One of the two "bombers" on this list (the other one will show up later), Bomberman is a character and series that we spent many play sessions lasting into the wee hours of the night. I personally I have great memories of Bomberman '94 on the TurboGrafix, as well as the multiplayer mayhem of Bomberman 64 and its sequel, the Second Attack. A Bomberman game was in development for the 3DS. It had adventure elements, like many of our favorite Bomberman games do. However, Konami purchased Hudson Soft, the developer of Bomberman, and then dissolved them within the company. The chances of the White Bomber's return are relatively slim right now, but we can still hold out hope, can't we?
9) Breath of Fire
One of my favorite RPG series from the 16-bit era was Breath of Fire. The series saw two releases on the Super Nintendo (they would later be ported to the Game Boy Advance), each with excellent presentations, music, and battle systems. The PlayStation saw two more entries in the series, adding an isometric view to the fun, and finally, the nontraditional Breath of Fire: Dragon Quarter released released on the PlayStation 2. That was the last we've seen of the franchise. If you were with us late last year, then you should remember us listing Breath of Fire as one of Capcom's forgotten franchises we'd like to see return. Well, we're still waiting, and hopefully we see the return of Ryu and the gang.
A character from Namco whose ears hang low, they wobble to and fro, you can tie them in a knot, you can tie them a bow, you can throw them over his shoulder like a contin-- okay. Enough being cute. Klonoa is a unique character whose games are of two camps: platformers and puzzle-platformers. Both ooze with delightful charm. As Klonoa, you grab enemies and blocks and chuck them to solve puzzles and defeat other foes. The most recent Klonoa game was a remake of the very first title, the PS1's Door to Phantomile, and it appeared on Wii, simply titled Klonoa. How we at SuperPhillip Central wish to see our floppy-eared friend return for an encore. We'd even settle for a remake or HD port of Klonoa 2: Lunatea's Veil.
7) Jet Set Radio
Originally released on the Sega Dreamcast (R.I.P.) as Jet Grind Radio, this roller blading, spot-tagging series made the jump to Microsoft's initial home console offering, the O.G. Xbox, under the guise of Jet Set Radio Future. Both games consisted of tricky roller blading, which required great precision and terrifically timed jumps to reach more arduous areas of each level, and they both possessed a timeless cel-shaded art style. Sega hasn't completely forgotten about the Jet Set Radio series, as Beat, Gum, and remnants of the franchise have appeared in some of Sega's recent mascot sports titles. Still, just being on a character roster for Sonic & All-Stars Racing Transformed isn't enough to satiate our hunger for more Jet Set Radio.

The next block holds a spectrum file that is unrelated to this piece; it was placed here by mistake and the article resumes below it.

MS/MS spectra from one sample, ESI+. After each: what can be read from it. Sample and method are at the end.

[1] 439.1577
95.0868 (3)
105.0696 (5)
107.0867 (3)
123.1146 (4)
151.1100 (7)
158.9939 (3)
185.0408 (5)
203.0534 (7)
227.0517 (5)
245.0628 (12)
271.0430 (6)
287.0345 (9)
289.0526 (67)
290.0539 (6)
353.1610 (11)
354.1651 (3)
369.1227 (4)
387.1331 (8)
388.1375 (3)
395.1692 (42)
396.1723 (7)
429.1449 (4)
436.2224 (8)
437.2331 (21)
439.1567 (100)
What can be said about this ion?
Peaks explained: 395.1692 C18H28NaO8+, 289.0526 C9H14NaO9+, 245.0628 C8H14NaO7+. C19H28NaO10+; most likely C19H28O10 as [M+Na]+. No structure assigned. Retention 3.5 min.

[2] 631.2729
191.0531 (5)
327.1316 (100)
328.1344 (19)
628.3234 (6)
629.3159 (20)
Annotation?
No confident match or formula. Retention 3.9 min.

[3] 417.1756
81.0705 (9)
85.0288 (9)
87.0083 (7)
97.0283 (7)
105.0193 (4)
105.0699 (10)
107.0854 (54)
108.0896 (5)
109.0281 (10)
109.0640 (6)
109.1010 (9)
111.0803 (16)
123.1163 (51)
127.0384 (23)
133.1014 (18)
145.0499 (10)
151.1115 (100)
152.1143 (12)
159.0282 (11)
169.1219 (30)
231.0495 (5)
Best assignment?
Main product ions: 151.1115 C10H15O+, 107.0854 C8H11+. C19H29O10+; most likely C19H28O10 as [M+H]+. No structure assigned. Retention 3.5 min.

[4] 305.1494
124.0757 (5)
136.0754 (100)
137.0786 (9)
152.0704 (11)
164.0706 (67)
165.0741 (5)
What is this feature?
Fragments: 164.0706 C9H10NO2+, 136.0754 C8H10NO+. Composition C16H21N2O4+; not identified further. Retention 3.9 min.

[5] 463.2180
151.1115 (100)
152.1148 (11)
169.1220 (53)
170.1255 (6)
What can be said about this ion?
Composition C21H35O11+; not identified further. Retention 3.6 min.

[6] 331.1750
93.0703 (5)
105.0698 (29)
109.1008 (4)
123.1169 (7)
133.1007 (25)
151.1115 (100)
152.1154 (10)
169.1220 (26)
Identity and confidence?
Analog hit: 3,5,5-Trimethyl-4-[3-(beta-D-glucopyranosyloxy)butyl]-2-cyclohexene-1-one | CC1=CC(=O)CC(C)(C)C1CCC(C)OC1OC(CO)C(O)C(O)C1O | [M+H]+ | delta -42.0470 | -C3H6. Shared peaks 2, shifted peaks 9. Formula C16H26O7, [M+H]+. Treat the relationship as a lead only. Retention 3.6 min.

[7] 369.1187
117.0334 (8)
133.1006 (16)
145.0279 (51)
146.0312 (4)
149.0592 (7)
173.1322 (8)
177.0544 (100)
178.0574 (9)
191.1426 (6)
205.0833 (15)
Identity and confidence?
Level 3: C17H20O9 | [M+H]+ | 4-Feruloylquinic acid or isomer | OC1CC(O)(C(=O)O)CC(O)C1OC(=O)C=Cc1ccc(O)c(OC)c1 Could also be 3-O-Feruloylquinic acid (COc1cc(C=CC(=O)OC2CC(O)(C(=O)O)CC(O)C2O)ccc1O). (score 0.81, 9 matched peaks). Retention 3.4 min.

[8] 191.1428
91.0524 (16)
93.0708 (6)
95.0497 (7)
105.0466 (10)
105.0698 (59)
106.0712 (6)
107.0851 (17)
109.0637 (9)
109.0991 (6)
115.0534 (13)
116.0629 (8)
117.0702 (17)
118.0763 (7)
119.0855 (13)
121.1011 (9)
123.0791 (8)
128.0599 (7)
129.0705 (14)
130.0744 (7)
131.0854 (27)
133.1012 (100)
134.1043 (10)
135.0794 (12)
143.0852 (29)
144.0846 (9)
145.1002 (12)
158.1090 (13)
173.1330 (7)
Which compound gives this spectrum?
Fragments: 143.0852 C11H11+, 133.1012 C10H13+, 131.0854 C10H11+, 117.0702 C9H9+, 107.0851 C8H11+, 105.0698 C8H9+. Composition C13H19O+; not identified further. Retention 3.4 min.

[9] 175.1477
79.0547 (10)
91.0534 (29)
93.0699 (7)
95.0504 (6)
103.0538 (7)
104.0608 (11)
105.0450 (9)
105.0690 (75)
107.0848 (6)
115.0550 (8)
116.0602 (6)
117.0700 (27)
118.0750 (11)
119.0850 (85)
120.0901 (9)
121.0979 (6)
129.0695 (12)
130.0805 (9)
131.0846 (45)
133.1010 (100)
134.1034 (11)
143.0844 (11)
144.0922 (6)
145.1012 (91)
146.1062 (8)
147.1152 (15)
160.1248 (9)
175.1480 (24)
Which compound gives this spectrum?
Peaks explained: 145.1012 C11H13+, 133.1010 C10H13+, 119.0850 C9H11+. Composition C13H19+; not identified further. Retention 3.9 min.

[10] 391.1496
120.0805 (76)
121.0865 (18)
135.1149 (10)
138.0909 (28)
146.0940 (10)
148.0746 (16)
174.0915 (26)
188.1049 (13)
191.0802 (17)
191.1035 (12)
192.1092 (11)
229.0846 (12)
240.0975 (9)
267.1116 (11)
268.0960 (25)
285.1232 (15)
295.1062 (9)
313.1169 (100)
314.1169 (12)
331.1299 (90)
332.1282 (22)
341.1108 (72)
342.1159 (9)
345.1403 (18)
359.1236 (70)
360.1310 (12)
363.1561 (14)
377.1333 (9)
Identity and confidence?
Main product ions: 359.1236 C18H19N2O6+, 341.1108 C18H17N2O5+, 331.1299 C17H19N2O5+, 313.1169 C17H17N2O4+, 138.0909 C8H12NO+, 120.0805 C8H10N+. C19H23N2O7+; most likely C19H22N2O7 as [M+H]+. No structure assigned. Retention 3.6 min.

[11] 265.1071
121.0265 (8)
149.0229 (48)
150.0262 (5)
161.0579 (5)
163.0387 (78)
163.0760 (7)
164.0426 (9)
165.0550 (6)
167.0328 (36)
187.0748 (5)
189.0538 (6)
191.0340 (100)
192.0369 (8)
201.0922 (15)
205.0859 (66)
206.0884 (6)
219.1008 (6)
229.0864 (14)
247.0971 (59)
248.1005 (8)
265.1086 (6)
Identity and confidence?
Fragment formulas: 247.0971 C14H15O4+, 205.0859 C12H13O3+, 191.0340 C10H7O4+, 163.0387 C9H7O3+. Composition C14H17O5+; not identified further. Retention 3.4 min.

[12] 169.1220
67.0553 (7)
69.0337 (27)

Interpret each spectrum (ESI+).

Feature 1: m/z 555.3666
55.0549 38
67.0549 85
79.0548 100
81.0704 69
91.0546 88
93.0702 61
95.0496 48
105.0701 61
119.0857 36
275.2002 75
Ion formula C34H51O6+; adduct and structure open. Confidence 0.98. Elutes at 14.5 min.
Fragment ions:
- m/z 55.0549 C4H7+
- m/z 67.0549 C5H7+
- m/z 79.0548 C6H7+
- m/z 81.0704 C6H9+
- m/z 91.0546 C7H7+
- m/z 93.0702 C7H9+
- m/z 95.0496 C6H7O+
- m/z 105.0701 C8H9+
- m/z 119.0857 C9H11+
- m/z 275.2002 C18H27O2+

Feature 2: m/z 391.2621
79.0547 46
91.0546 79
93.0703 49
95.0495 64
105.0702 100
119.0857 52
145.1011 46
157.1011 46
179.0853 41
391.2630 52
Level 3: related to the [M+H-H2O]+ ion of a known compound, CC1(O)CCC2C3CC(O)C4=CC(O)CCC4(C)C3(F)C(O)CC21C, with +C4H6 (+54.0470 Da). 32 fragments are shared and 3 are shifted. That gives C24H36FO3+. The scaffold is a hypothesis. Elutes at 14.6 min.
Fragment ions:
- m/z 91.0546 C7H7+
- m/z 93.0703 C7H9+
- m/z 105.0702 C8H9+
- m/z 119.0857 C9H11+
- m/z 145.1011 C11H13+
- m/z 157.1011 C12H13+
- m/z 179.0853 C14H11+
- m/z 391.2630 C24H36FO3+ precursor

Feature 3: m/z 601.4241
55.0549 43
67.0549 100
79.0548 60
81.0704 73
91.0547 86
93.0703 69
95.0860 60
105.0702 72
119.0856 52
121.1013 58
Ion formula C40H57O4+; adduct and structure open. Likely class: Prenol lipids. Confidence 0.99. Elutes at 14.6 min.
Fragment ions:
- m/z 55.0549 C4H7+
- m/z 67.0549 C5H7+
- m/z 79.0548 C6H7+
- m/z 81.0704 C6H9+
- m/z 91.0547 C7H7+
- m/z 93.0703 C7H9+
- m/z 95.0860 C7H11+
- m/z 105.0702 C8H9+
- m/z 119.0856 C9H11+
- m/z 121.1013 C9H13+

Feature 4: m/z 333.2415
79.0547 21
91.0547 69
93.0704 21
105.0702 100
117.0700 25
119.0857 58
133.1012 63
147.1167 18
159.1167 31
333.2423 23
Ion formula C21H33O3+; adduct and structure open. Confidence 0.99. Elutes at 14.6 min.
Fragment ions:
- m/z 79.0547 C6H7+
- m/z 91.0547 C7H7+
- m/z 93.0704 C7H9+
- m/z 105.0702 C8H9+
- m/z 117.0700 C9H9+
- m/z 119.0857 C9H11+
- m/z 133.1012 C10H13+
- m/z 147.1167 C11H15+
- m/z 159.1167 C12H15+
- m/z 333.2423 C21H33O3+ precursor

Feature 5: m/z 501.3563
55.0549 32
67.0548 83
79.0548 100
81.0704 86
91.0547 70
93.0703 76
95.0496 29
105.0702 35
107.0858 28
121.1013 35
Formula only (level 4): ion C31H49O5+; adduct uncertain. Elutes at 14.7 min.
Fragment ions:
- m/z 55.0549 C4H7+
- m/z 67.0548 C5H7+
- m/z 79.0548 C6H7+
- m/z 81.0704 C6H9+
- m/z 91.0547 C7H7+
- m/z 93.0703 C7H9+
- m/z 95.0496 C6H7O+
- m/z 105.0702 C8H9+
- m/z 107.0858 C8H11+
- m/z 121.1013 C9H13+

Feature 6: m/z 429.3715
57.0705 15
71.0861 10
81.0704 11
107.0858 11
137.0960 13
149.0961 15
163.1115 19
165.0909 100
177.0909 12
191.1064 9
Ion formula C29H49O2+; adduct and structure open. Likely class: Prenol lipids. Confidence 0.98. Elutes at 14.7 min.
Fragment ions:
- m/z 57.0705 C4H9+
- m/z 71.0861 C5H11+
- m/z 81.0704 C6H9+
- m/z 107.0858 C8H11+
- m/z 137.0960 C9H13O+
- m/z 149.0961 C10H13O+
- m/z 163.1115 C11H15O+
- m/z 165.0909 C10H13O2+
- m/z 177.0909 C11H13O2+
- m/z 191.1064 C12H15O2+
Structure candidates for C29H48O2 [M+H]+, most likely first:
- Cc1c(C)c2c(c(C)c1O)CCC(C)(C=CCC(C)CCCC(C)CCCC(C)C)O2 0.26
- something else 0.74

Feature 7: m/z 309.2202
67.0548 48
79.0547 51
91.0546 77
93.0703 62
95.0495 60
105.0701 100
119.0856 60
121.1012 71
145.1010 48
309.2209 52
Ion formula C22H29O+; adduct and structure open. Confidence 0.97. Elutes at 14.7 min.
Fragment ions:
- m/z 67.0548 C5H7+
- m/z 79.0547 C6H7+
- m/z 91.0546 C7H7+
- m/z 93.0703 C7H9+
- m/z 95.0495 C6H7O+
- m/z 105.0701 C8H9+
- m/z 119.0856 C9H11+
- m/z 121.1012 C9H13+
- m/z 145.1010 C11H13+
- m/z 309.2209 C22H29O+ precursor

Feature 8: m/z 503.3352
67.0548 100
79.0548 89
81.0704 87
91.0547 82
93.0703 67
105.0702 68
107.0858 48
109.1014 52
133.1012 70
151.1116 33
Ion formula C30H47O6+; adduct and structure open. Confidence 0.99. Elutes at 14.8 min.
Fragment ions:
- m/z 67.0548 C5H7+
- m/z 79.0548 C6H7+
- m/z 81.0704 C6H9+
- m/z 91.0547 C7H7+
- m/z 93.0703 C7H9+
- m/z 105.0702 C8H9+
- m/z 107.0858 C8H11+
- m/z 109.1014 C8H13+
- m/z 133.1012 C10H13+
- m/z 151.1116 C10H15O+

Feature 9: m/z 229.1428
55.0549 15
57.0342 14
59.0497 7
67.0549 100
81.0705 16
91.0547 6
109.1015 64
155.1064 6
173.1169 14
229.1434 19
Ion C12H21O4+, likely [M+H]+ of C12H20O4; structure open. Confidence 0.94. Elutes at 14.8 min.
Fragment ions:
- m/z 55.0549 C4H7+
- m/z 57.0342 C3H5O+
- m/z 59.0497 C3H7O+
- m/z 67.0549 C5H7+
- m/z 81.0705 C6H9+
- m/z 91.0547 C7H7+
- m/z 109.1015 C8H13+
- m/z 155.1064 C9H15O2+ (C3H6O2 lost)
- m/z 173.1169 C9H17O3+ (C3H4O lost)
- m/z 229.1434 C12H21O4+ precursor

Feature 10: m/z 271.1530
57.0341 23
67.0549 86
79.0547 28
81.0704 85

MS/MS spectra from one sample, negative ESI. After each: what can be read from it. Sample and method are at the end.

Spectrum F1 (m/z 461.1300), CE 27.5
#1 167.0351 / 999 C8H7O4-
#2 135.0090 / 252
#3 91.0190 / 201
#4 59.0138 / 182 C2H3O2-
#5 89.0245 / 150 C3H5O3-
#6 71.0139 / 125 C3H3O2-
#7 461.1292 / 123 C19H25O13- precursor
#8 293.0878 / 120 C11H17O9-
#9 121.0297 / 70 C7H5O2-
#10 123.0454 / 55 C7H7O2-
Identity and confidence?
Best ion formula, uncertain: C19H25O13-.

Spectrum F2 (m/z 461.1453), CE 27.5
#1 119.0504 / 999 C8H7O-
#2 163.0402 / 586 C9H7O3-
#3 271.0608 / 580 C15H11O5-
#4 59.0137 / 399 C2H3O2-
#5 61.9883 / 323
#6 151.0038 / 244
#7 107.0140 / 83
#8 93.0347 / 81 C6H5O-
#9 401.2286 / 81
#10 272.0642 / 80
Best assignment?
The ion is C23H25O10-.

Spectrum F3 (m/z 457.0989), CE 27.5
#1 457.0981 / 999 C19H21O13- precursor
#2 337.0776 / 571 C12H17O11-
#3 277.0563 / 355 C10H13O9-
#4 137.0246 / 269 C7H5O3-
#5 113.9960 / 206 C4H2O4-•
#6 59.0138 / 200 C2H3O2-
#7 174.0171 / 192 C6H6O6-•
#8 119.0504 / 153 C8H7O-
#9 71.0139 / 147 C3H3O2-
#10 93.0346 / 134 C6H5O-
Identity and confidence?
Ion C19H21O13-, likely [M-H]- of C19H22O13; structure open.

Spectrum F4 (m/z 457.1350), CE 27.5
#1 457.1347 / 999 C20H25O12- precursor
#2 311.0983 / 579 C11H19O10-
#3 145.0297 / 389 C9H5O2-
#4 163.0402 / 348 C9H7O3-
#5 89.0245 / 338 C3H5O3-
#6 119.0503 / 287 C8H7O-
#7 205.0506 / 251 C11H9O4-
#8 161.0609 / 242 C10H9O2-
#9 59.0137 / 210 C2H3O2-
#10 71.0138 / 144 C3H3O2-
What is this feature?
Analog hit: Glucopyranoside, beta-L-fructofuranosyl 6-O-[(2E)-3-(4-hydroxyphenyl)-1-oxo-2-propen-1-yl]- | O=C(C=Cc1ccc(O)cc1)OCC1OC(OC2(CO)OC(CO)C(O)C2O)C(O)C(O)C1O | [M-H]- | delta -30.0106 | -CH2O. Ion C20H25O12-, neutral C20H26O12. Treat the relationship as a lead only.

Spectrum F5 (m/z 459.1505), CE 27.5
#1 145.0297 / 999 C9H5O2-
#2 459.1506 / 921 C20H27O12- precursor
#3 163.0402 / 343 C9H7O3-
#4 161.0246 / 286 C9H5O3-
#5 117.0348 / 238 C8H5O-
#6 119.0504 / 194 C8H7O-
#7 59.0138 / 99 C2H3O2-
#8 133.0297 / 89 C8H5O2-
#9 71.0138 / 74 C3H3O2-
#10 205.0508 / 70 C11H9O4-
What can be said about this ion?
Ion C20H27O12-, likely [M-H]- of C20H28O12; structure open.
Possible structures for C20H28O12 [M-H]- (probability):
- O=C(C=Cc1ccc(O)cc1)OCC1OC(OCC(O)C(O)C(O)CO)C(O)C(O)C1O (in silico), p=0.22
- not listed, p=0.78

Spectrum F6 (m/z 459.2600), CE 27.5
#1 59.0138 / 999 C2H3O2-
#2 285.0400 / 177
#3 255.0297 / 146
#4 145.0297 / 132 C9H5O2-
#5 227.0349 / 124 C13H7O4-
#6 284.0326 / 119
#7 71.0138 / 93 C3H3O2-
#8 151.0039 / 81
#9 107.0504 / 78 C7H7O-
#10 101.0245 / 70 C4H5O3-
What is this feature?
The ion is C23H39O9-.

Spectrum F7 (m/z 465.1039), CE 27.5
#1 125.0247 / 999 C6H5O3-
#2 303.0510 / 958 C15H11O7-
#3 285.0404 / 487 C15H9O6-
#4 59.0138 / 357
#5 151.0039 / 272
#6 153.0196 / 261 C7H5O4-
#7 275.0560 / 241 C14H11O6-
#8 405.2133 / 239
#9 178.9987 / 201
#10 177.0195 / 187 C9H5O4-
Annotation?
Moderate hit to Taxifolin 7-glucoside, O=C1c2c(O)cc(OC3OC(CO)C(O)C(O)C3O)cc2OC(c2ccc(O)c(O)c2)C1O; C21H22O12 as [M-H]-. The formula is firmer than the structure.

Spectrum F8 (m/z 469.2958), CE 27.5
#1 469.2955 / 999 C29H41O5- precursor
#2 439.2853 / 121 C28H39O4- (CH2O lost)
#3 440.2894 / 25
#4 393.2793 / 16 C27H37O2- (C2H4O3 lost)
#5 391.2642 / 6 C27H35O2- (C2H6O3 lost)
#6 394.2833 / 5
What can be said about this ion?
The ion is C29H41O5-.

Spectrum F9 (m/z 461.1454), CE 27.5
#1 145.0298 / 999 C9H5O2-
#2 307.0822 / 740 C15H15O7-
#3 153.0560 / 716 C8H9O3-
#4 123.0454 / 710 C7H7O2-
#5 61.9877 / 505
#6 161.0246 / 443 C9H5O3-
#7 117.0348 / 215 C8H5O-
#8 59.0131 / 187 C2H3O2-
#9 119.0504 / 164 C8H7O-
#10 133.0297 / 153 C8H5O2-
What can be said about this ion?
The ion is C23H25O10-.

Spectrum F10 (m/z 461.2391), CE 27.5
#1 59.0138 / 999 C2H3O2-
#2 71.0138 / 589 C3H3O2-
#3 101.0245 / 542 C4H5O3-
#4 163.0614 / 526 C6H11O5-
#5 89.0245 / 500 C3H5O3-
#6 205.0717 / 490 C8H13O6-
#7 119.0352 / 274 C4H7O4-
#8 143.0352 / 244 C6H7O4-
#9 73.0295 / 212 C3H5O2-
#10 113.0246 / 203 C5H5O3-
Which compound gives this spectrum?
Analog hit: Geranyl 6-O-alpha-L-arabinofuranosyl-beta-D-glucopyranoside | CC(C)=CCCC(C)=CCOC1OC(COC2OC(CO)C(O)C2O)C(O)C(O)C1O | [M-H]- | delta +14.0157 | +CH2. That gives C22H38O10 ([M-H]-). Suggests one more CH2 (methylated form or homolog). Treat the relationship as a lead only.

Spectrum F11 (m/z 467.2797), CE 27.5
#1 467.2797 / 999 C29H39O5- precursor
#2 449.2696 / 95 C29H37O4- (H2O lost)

6) Viewtiful Joe
Viewtiful Joe launched on the GameCube in 2003, and then was later ported with additional features to the PlayStation 2 the following year. Regardless of which platform you might have played the game on, the experience was essentially the same. You got an action-packed, innovative brawler with ingenious puzzles, great level design, a fierce challenge, an excellent soundtrack, and a humorous story. While the sequel that came in late 2004 did not reach the levels of its predecessor, the game was still a blast to play. Using Joe's unique powers to slow everything to a crawl, enter mach speed, and zoom the camera in to smack foes around senseless was an incredible feat. We maintain hope with the viewtiful one's inclusion in Marvel VS. Capcom 3 that Capcom hasn't entirely forgotten about Clover Studios' tremendous creation.
5) Prince of Persia